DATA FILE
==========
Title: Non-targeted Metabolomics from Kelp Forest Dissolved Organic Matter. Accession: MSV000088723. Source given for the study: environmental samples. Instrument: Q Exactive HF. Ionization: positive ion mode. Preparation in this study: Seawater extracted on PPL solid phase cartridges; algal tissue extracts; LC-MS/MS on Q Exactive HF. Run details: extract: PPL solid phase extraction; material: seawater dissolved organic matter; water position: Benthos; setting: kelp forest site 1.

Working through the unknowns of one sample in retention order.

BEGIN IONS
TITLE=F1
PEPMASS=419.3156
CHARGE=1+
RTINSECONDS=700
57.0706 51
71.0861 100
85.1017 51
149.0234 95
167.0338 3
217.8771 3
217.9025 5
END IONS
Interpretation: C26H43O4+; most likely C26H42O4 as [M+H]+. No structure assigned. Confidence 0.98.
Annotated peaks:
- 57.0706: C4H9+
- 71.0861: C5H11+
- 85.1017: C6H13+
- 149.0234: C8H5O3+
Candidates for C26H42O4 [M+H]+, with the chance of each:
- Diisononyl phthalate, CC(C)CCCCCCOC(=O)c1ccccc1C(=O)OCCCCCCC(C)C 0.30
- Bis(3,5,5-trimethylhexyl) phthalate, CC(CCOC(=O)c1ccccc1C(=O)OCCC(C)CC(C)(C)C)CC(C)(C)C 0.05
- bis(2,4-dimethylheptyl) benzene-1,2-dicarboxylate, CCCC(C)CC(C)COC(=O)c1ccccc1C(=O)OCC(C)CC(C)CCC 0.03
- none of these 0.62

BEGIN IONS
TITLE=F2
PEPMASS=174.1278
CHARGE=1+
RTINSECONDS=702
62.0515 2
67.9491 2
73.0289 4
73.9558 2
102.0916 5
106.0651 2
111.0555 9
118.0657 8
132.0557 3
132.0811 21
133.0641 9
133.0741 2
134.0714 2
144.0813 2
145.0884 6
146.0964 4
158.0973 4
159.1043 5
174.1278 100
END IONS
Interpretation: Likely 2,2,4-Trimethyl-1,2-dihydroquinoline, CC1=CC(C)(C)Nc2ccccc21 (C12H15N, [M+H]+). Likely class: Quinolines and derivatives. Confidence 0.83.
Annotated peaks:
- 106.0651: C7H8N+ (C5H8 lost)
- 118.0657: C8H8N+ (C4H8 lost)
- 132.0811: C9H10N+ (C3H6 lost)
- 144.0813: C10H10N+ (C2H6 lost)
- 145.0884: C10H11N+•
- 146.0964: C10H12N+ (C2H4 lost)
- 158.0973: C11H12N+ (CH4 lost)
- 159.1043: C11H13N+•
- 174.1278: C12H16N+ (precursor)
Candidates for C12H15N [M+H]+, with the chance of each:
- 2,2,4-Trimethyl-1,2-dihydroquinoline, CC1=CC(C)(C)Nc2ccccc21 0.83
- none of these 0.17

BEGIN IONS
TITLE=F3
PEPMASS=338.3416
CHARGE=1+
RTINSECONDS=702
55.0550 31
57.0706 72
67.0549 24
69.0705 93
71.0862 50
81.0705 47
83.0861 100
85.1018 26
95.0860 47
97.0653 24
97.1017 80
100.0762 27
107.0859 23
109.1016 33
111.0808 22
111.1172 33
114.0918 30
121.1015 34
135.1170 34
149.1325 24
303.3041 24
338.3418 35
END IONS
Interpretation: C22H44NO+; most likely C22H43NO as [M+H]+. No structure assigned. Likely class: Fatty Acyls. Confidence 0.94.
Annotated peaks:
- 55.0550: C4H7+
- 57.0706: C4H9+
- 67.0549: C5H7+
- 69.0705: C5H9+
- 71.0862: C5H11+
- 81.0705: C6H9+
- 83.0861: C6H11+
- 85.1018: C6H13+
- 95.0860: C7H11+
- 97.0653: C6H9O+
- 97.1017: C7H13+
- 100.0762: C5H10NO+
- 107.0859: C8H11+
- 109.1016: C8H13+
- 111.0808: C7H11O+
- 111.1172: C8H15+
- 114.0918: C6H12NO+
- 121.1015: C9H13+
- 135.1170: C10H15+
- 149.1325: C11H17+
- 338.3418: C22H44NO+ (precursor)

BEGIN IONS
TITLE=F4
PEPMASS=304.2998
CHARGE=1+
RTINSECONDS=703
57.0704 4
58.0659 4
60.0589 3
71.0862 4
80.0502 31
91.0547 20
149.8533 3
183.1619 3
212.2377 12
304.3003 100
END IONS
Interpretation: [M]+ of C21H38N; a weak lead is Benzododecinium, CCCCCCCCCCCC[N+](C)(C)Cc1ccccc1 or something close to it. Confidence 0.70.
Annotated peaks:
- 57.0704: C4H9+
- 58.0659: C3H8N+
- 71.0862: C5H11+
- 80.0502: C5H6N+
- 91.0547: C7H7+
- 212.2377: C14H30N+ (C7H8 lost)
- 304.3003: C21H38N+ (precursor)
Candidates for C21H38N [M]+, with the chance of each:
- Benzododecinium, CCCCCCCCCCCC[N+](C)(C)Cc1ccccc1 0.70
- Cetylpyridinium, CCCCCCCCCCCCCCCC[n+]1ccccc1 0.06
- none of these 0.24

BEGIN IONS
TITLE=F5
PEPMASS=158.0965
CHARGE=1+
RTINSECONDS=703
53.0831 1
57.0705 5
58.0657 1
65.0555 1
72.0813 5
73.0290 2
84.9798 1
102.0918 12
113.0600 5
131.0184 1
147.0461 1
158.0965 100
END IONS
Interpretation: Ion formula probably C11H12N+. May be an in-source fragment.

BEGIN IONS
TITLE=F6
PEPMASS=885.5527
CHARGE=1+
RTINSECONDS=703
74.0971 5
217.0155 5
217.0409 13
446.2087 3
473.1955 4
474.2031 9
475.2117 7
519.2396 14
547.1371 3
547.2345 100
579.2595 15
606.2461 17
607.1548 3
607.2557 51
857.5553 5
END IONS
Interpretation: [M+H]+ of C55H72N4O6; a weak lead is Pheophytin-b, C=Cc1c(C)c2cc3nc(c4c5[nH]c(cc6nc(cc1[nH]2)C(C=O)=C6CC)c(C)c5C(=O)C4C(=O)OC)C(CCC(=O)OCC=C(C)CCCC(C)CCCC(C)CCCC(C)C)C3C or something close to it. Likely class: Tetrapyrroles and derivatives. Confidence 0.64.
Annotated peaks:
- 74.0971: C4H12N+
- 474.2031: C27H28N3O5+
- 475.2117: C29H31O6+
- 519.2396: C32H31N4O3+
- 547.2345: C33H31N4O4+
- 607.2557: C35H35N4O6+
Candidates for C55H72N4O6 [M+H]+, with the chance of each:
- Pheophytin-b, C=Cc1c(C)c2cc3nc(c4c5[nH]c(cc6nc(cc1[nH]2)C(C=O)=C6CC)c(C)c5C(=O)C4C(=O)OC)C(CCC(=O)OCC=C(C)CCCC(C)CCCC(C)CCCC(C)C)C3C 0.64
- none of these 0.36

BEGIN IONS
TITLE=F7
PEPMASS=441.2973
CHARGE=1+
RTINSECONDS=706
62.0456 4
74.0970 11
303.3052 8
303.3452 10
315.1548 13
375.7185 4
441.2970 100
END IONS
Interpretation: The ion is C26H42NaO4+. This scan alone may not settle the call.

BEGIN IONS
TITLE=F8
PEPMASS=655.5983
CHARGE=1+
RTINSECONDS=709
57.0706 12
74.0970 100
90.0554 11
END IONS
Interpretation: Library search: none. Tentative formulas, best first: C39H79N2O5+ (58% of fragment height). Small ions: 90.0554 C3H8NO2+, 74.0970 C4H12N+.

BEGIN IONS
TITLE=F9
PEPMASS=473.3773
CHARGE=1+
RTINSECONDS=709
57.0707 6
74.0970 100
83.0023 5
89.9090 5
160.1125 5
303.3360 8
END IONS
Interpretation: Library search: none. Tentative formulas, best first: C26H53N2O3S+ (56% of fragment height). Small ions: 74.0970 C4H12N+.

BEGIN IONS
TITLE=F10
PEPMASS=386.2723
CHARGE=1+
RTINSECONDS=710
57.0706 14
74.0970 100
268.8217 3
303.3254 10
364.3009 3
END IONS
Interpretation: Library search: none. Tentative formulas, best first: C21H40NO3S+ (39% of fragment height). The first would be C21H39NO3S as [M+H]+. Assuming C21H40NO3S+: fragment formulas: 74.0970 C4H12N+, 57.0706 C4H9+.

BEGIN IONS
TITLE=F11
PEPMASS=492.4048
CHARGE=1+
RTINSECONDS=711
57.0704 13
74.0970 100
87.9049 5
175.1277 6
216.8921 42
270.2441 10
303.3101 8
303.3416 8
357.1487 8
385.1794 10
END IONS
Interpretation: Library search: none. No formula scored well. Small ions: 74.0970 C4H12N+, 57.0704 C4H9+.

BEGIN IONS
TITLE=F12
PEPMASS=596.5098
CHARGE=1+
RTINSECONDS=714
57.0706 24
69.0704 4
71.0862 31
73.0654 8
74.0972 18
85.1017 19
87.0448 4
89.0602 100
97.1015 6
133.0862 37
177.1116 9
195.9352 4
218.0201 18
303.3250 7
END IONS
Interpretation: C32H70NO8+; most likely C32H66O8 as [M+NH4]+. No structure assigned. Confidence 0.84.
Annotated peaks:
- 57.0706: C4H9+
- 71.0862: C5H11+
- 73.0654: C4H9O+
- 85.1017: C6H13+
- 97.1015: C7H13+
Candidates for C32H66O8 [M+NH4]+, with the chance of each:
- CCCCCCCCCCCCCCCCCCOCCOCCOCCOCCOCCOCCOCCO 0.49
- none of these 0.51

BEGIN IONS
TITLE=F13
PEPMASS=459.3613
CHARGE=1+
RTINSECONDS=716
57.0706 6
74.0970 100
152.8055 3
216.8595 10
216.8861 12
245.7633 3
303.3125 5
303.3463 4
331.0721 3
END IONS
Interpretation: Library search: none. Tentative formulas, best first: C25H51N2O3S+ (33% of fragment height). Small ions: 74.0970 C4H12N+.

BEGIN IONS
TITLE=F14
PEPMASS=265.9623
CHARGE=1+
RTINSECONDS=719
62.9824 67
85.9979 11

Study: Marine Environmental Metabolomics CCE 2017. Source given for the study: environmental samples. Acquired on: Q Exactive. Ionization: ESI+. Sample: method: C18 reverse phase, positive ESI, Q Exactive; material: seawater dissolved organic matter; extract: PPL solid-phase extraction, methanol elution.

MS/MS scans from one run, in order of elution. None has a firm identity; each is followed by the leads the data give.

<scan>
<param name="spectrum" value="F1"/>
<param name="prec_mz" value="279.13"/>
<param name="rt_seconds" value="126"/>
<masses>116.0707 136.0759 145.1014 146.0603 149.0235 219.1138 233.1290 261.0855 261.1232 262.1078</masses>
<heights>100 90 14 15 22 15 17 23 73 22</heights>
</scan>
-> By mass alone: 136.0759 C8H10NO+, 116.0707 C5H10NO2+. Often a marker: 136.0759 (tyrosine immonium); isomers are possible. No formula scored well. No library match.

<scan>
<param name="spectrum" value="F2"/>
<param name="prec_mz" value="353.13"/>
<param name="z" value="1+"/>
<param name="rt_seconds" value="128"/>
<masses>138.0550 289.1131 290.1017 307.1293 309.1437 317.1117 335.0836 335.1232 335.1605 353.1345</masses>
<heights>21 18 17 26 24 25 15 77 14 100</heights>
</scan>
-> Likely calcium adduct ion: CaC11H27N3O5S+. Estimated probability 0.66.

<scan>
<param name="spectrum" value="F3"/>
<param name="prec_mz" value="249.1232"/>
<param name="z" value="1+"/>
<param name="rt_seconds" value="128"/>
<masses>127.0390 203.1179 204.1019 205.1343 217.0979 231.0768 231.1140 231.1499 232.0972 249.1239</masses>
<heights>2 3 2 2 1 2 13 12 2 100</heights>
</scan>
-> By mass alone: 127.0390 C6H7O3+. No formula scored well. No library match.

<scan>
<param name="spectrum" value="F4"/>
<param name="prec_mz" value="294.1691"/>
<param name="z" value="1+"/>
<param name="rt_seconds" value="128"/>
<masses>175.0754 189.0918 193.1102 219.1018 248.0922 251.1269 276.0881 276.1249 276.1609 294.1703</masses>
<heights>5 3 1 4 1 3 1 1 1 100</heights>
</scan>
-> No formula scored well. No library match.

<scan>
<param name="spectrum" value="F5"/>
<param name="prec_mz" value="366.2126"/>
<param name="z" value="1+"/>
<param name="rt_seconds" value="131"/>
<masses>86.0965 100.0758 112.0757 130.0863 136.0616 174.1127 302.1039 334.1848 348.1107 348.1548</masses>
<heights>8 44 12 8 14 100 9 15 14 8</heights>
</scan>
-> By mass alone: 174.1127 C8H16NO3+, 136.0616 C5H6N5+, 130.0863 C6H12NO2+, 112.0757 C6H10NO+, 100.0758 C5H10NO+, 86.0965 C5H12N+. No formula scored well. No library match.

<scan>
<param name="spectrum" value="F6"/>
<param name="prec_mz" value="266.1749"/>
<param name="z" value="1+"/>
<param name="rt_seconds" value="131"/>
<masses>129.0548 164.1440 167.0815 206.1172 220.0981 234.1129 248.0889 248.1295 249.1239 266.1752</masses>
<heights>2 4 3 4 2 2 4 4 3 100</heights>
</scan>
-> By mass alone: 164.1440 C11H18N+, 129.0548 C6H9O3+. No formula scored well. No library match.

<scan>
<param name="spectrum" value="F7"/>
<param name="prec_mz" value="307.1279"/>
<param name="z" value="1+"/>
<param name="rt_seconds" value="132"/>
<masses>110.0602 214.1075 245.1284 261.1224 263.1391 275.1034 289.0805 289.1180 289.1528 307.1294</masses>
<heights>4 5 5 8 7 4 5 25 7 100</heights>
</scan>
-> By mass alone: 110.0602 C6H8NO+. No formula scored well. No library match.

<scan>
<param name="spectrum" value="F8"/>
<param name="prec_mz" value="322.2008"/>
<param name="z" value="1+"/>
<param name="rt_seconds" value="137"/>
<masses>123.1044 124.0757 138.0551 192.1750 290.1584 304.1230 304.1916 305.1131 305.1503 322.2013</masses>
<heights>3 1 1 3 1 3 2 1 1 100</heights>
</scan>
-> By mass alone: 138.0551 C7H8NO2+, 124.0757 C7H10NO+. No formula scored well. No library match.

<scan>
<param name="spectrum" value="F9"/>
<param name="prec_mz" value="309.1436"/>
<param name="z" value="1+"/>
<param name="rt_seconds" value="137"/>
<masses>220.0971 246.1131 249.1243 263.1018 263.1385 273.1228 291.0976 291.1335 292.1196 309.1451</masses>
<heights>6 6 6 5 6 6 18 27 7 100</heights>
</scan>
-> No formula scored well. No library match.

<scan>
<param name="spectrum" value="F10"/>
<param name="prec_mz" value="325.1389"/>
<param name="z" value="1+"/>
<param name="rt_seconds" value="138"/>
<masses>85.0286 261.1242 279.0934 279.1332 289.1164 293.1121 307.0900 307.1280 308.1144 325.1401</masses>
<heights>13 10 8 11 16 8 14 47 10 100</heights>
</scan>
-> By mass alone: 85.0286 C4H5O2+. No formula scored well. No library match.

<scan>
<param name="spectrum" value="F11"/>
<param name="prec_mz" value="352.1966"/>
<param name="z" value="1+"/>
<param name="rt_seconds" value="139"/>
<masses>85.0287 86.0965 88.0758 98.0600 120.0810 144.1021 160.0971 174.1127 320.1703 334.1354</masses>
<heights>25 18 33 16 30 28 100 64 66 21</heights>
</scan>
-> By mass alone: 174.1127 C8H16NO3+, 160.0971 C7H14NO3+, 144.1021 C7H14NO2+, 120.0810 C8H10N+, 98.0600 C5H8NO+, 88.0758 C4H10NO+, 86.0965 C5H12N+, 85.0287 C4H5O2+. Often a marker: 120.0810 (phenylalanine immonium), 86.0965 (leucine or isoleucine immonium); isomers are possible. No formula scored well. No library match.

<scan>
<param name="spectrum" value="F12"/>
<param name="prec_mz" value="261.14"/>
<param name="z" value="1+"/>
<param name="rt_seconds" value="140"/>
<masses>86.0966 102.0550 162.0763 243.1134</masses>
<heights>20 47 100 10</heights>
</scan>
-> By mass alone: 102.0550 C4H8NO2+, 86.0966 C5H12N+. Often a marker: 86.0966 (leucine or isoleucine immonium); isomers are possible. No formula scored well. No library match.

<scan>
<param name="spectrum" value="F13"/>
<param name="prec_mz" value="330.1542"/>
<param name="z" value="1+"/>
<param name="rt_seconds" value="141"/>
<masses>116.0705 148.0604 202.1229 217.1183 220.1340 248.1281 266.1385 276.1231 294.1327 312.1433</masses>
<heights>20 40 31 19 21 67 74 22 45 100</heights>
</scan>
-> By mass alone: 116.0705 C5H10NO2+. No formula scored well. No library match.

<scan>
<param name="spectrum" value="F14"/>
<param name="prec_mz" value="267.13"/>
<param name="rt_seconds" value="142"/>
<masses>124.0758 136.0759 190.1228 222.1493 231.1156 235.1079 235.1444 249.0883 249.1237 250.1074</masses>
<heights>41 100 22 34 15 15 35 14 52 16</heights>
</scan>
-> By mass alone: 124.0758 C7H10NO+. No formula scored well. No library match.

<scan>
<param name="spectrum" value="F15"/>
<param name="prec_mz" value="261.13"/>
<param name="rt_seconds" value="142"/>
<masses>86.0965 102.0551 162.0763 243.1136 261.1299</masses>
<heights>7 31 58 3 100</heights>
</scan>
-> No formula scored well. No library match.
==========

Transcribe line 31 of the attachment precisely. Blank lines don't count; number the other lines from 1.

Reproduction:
RTINSECONDS=702